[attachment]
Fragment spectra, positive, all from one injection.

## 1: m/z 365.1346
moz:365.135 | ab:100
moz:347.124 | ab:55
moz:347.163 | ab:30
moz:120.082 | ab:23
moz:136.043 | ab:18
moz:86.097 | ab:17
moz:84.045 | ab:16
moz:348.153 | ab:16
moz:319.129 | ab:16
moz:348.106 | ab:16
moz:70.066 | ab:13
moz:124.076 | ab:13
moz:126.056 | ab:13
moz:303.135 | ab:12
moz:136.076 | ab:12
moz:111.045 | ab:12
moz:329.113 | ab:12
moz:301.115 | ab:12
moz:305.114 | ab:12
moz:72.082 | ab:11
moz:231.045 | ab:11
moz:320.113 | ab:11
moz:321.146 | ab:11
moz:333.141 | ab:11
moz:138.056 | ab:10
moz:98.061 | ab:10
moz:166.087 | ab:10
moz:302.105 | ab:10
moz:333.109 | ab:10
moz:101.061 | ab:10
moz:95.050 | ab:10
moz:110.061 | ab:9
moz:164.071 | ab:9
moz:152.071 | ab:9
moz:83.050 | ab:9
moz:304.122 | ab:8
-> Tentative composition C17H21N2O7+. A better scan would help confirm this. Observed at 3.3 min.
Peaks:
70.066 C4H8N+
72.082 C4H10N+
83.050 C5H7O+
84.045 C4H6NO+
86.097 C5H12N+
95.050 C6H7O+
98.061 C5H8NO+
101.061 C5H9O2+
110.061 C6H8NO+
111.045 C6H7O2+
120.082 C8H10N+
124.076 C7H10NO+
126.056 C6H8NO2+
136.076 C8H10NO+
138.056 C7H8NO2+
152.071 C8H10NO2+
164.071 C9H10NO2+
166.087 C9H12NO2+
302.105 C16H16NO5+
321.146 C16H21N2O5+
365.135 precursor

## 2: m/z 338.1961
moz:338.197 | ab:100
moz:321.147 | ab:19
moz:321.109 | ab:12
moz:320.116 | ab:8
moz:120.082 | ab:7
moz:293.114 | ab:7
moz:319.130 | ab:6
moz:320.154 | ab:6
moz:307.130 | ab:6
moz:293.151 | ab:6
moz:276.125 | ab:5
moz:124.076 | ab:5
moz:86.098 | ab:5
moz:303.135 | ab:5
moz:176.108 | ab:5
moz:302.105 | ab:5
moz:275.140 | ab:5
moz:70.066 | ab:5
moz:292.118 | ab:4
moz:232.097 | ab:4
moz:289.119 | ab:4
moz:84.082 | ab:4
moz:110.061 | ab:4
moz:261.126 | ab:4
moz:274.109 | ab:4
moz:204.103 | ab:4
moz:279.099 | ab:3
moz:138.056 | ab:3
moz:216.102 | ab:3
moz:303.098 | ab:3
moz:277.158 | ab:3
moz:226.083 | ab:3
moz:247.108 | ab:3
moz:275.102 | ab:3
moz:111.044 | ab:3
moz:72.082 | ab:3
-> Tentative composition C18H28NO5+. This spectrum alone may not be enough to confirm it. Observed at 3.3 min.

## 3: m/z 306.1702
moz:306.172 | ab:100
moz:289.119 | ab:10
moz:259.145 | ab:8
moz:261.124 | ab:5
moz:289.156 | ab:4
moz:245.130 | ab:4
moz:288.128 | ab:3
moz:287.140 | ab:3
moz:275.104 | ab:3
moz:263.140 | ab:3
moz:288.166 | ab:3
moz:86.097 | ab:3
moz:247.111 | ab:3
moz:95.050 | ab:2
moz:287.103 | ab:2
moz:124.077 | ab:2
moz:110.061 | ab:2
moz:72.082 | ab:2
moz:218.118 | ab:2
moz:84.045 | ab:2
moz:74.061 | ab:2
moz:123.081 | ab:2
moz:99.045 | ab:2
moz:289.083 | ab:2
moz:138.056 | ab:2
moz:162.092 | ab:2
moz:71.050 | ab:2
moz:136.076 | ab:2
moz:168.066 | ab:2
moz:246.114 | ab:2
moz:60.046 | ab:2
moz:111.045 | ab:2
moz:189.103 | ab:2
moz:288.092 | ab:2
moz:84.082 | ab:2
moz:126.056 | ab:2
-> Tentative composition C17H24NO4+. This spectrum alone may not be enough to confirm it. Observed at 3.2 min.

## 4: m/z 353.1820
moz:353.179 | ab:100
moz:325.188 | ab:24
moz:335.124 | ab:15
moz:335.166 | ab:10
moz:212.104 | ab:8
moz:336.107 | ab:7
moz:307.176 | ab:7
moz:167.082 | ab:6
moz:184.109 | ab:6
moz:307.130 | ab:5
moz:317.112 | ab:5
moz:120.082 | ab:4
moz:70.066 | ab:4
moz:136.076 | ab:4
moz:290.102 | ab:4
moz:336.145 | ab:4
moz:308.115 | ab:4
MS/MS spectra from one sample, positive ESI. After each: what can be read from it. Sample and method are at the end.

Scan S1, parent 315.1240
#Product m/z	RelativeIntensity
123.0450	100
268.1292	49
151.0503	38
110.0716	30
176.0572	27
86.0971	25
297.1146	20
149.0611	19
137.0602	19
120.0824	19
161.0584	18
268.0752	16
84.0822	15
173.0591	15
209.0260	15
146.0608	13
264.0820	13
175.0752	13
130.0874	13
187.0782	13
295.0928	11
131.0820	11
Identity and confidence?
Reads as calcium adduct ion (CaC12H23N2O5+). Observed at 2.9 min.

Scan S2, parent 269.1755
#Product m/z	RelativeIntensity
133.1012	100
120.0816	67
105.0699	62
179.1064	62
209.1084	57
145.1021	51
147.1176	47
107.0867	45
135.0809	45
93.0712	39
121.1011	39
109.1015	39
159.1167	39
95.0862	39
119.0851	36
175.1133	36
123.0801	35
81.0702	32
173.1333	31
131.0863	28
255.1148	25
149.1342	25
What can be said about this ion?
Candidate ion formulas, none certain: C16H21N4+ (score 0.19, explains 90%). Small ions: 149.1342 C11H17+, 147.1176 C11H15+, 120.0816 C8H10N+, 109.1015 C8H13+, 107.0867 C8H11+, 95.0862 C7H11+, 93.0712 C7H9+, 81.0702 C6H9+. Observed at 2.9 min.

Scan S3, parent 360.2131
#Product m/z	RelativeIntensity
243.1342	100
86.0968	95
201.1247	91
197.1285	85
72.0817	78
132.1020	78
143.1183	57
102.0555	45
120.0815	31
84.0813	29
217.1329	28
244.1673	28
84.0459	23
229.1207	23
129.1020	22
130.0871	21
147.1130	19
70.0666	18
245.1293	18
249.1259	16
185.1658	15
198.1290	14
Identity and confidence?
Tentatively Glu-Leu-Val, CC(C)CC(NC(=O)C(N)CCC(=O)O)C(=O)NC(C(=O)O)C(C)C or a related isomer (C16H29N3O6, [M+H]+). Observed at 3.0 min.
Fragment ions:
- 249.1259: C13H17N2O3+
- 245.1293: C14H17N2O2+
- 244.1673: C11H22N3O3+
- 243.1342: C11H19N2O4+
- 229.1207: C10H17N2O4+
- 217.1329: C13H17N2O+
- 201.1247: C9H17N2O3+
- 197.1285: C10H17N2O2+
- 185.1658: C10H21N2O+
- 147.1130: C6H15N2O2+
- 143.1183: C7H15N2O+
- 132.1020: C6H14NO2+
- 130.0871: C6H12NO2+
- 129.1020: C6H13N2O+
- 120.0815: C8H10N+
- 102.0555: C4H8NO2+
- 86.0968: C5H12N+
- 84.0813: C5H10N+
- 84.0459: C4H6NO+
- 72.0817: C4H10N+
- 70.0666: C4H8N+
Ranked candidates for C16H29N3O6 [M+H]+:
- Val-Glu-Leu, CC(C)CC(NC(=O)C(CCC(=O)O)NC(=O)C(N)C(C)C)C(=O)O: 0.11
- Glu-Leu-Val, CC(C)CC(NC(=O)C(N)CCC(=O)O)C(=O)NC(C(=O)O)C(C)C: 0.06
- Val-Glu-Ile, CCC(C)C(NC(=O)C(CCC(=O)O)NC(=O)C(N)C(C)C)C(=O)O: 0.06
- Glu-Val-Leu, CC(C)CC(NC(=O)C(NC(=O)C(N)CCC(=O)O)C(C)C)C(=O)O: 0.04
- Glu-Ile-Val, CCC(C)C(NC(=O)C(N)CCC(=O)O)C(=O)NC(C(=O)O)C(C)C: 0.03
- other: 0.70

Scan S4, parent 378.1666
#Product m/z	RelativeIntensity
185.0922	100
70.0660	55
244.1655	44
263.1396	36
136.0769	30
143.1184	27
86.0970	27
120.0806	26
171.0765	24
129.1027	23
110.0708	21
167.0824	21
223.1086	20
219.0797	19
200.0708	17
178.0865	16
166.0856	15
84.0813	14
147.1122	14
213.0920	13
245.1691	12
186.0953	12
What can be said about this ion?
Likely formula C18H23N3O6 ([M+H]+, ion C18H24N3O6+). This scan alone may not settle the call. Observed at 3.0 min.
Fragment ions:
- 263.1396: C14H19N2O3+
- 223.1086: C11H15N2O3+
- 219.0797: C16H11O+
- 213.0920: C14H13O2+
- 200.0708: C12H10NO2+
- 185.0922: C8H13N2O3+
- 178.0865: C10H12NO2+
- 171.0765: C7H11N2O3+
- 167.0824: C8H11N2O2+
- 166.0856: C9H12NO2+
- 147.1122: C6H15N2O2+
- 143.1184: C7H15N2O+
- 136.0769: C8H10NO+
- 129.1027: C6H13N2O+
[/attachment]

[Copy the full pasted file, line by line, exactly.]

Fragment spectra, positive, all from one injection.

## 1: m/z 365.1346
moz:365.135 | ab:100
moz:347.124 | ab:55
moz:347.163 | ab:30
moz:120.082 | ab:23
moz:136.043 | ab:18
moz:86.097 | ab:17
moz:84.045 | ab:16
moz:348.153 | ab:16
moz:319.129 | ab:16
moz:348.106 | ab:16
moz:70.066 | ab:13
moz:124.076 | ab:13
moz:126.056 | ab:13
moz:303.135 | ab:12
moz:136.076 | ab:12
moz:111.045 | ab:12
moz:329.113 | ab:12
moz:301.115 | ab:12
moz:305.114 | ab:12
moz:72.082 | ab:11
moz:231.045 | ab:11
moz:320.113 | ab:11
moz:321.146 | ab:11
moz:333.141 | ab:11
moz:138.056 | ab:10
moz:98.061 | ab:10
moz:166.087 | ab:10
moz:302.105 | ab:10
moz:333.109 | ab:10
moz:101.061 | ab:10
moz:95.050 | ab:10
moz:110.061 | ab:9
moz:164.071 | ab:9
moz:152.071 | ab:9
moz:83.050 | ab:9
moz:304.122 | ab:8
-> Tentative composition C17H21N2O7+. A better scan would help confirm this. Observed at 3.3 min.
Peaks:
70.066 C4H8N+
72.082 C4H10N+
83.050 C5H7O+
84.045 C4H6NO+
86.097 C5H12N+
95.050 C6H7O+
98.061 C5H8NO+
101.061 C5H9O2+
110.061 C6H8NO+
111.045 C6H7O2+
120.082 C8H10N+
124.076 C7H10NO+
126.056 C6H8NO2+
136.076 C8H10NO+
138.056 C7H8NO2+
152.071 C8H10NO2+
164.071 C9H10NO2+
166.087 C9H12NO2+
302.105 C16H16NO5+
321.146 C16H21N2O5+
365.135 precursor

## 2: m/z 338.1961
moz:338.197 | ab:100
moz:321.147 | ab:19
moz:321.109 | ab:12
moz:320.116 | ab:8
moz:120.082 | ab:7
moz:293.114 | ab:7
moz:319.130 | ab:6
moz:320.154 | ab:6
moz:307.130 | ab:6
moz:293.151 | ab:6
moz:276.125 | ab:5
moz:124.076 | ab:5
moz:86.098 | ab:5
moz:303.135 | ab:5
moz:176.108 | ab:5
moz:302.105 | ab:5
moz:275.140 | ab:5
moz:70.066 | ab:5
moz:292.118 | ab:4
moz:232.097 | ab:4
moz:289.119 | ab:4
moz:84.082 | ab:4
moz:110.061 | ab:4
moz:261.126 | ab:4
moz:274.109 | ab:4
moz:204.103 | ab:4
moz:279.099 | ab:3
moz:138.056 | ab:3
moz:216.102 | ab:3
moz:303.098 | ab:3
moz:277.158 | ab:3
moz:226.083 | ab:3
moz:247.108 | ab:3
moz:275.102 | ab:3
moz:111.044 | ab:3
moz:72.082 | ab:3
-> Tentative composition C18H28NO5+. This spectrum alone may not be enough to confirm it. Observed at 3.3 min.

## 3: m/z 306.1702
moz:306.172 | ab:100
moz:289.119 | ab:10
moz:259.145 | ab:8
moz:261.124 | ab:5
moz:289.156 | ab:4
moz:245.130 | ab:4
moz:288.128 | ab:3
moz:287.140 | ab:3
moz:275.104 | ab:3
moz:263.140 | ab:3
moz:288.166 | ab:3
moz:86.097 | ab:3
moz:247.111 | ab:3
moz:95.050 | ab:2
moz:287.103 | ab:2
moz:124.077 | ab:2
moz:110.061 | ab:2
moz:72.082 | ab:2
moz:218.118 | ab:2
moz:84.045 | ab:2
moz:74.061 | ab:2
moz:123.081 | ab:2
moz:99.045 | ab:2
moz:289.083 | ab:2
moz:138.056 | ab:2
moz:162.092 | ab:2
moz:71.050 | ab:2
moz:136.076 | ab:2
moz:168.066 | ab:2
moz:246.114 | ab:2
moz:60.046 | ab:2
moz:111.045 | ab:2
moz:189.103 | ab:2
moz:288.092 | ab:2
moz:84.082 | ab:2
moz:126.056 | ab:2
-> Tentative composition C17H24NO4+. This spectrum alone may not be enough to confirm it. Observed at 3.2 min.

## 4: m/z 353.1820
moz:353.179 | ab:100
moz:325.188 | ab:24
moz:335.124 | ab:15
moz:335.166 | ab:10
moz:212.104 | ab:8
moz:336.107 | ab:7
moz:307.176 | ab:7
moz:167.082 | ab:6
moz:184.109 | ab:6
moz:307.130 | ab:5
moz:317.112 | ab:5
moz:120.082 | ab:4
moz:70.066 | ab:4
moz:136.076 | ab:4
moz:290.102 | ab:4
moz:336.145 | ab:4
moz:308.115 | ab:4
MS/MS spectra from one sample, positive ESI. After each: what can be read from it. Sample and method are at the end.

Scan S1, parent 315.1240
#Product m/z	RelativeIntensity
123.0450	100
268.1292	49
151.0503	38
110.0716	30
176.0572	27
86.0971	25
297.1146	20
149.0611	19
137.0602	19
120.0824	19
161.0584	18
268.0752	16
84.0822	15
173.0591	15
209.0260	15
146.0608	13
264.0820	13
175.0752	13
130.0874	13
187.0782	13
295.0928	11
131.0820	11
Identity and confidence?
Reads as calcium adduct ion (CaC12H23N2O5+). Observed at 2.9 min.

Scan S2, parent 269.1755
#Product m/z	RelativeIntensity
133.1012	100
120.0816	67
105.0699	62
179.1064	62
209.1084	57
145.1021	51
147.1176	47
107.0867	45
135.0809	45
93.0712	39
121.1011	39
109.1015	39
159.1167	39
95.0862	39
119.0851	36
175.1133	36
123.0801	35
81.0702	32
173.1333	31
131.0863	28
255.1148	25
149.1342	25
What can be said about this ion?
Candidate ion formulas, none certain: C16H21N4+ (score 0.19, explains 90%). Small ions: 149.1342 C11H17+, 147.1176 C11H15+, 120.0816 C8H10N+, 109.1015 C8H13+, 107.0867 C8H11+, 95.0862 C7H11+, 93.0712 C7H9+, 81.0702 C6H9+. Observed at 2.9 min.

Scan S3, parent 360.2131
#Product m/z	RelativeIntensity
243.1342	100
86.0968	95
201.1247	91
197.1285	85
72.0817	78
132.1020	78
143.1183	57
102.0555	45
120.0815	31
84.0813	29
217.1329	28
244.1673	28
84.0459	23
229.1207	23
129.1020	22
130.0871	21
147.1130	19
70.0666	18
245.1293	18
249.1259	16
185.1658	15
198.1290	14
Identity and confidence?
Tentatively Glu-Leu-Val, CC(C)CC(NC(=O)C(N)CCC(=O)O)C(=O)NC(C(=O)O)C(C)C or a related isomer (C16H29N3O6, [M+H]+). Observed at 3.0 min.
Fragment ions:
- 249.1259: C13H17N2O3+
- 245.1293: C14H17N2O2+
- 244.1673: C11H22N3O3+
- 243.1342: C11H19N2O4+
- 229.1207: C10H17N2O4+
- 217.1329: C13H17N2O+
- 201.1247: C9H17N2O3+
- 197.1285: C10H17N2O2+
- 185.1658: C10H21N2O+
- 147.1130: C6H15N2O2+
- 143.1183: C7H15N2O+
- 132.1020: C6H14NO2+
- 130.0871: C6H12NO2+
- 129.1020: C6H13N2O+
- 120.0815: C8H10N+
- 102.0555: C4H8NO2+
- 86.0968: C5H12N+
- 84.0813: C5H10N+
- 84.0459: C4H6NO+
- 72.0817: C4H10N+
- 70.0666: C4H8N+
Ranked candidates for C16H29N3O6 [M+H]+:
- Val-Glu-Leu, CC(C)CC(NC(=O)C(CCC(=O)O)NC(=O)C(N)C(C)C)C(=O)O: 0.11
- Glu-Leu-Val, CC(C)CC(NC(=O)C(N)CCC(=O)O)C(=O)NC(C(=O)O)C(C)C: 0.06
- Val-Glu-Ile, CCC(C)C(NC(=O)C(CCC(=O)O)NC(=O)C(N)C(C)C)C(=O)O: 0.06
- Glu-Val-Leu, CC(C)CC(NC(=O)C(NC(=O)C(N)CCC(=O)O)C(C)C)C(=O)O: 0.04
- Glu-Ile-Val, CCC(C)C(NC(=O)C(N)CCC(=O)O)C(=O)NC(C(=O)O)C(C)C: 0.03
- other: 0.70

Scan S4, parent 378.1666
#Product m/z	RelativeIntensity
185.0922	100
70.0660	55
244.1655	44
263.1396	36
136.0769	30
143.1184	27
86.0970	27
120.0806	26
171.0765	24
129.1027	23
110.0708	21
167.0824	21
223.1086	20
219.0797	19
200.0708	17
178.0865	16
166.0856	15
84.0813	14
147.1122	14
213.0920	13
245.1691	12
186.0953	12
What can be said about this ion?
Likely formula C18H23N3O6 ([M+H]+, ion C18H24N3O6+). This scan alone may not settle the call. Observed at 3.0 min.
Fragment ions:
- 263.1396: C14H19N2O3+
- 223.1086: C11H15N2O3+
- 219.0797: C16H11O+
- 213.0920: C14H13O2+
- 200.0708: C12H10NO2+
- 185.0922: C8H13N2O3+
- 178.0865: C10H12NO2+
- 171.0765: C7H11N2O3+
- 167.0824: C8H11N2O2+
- 166.0856: C9H12NO2+
- 147.1122: C6H15N2O2+
- 143.1184: C7H15N2O+
- 136.0769: C8H10NO+
- 129.1027: C6H13N2O+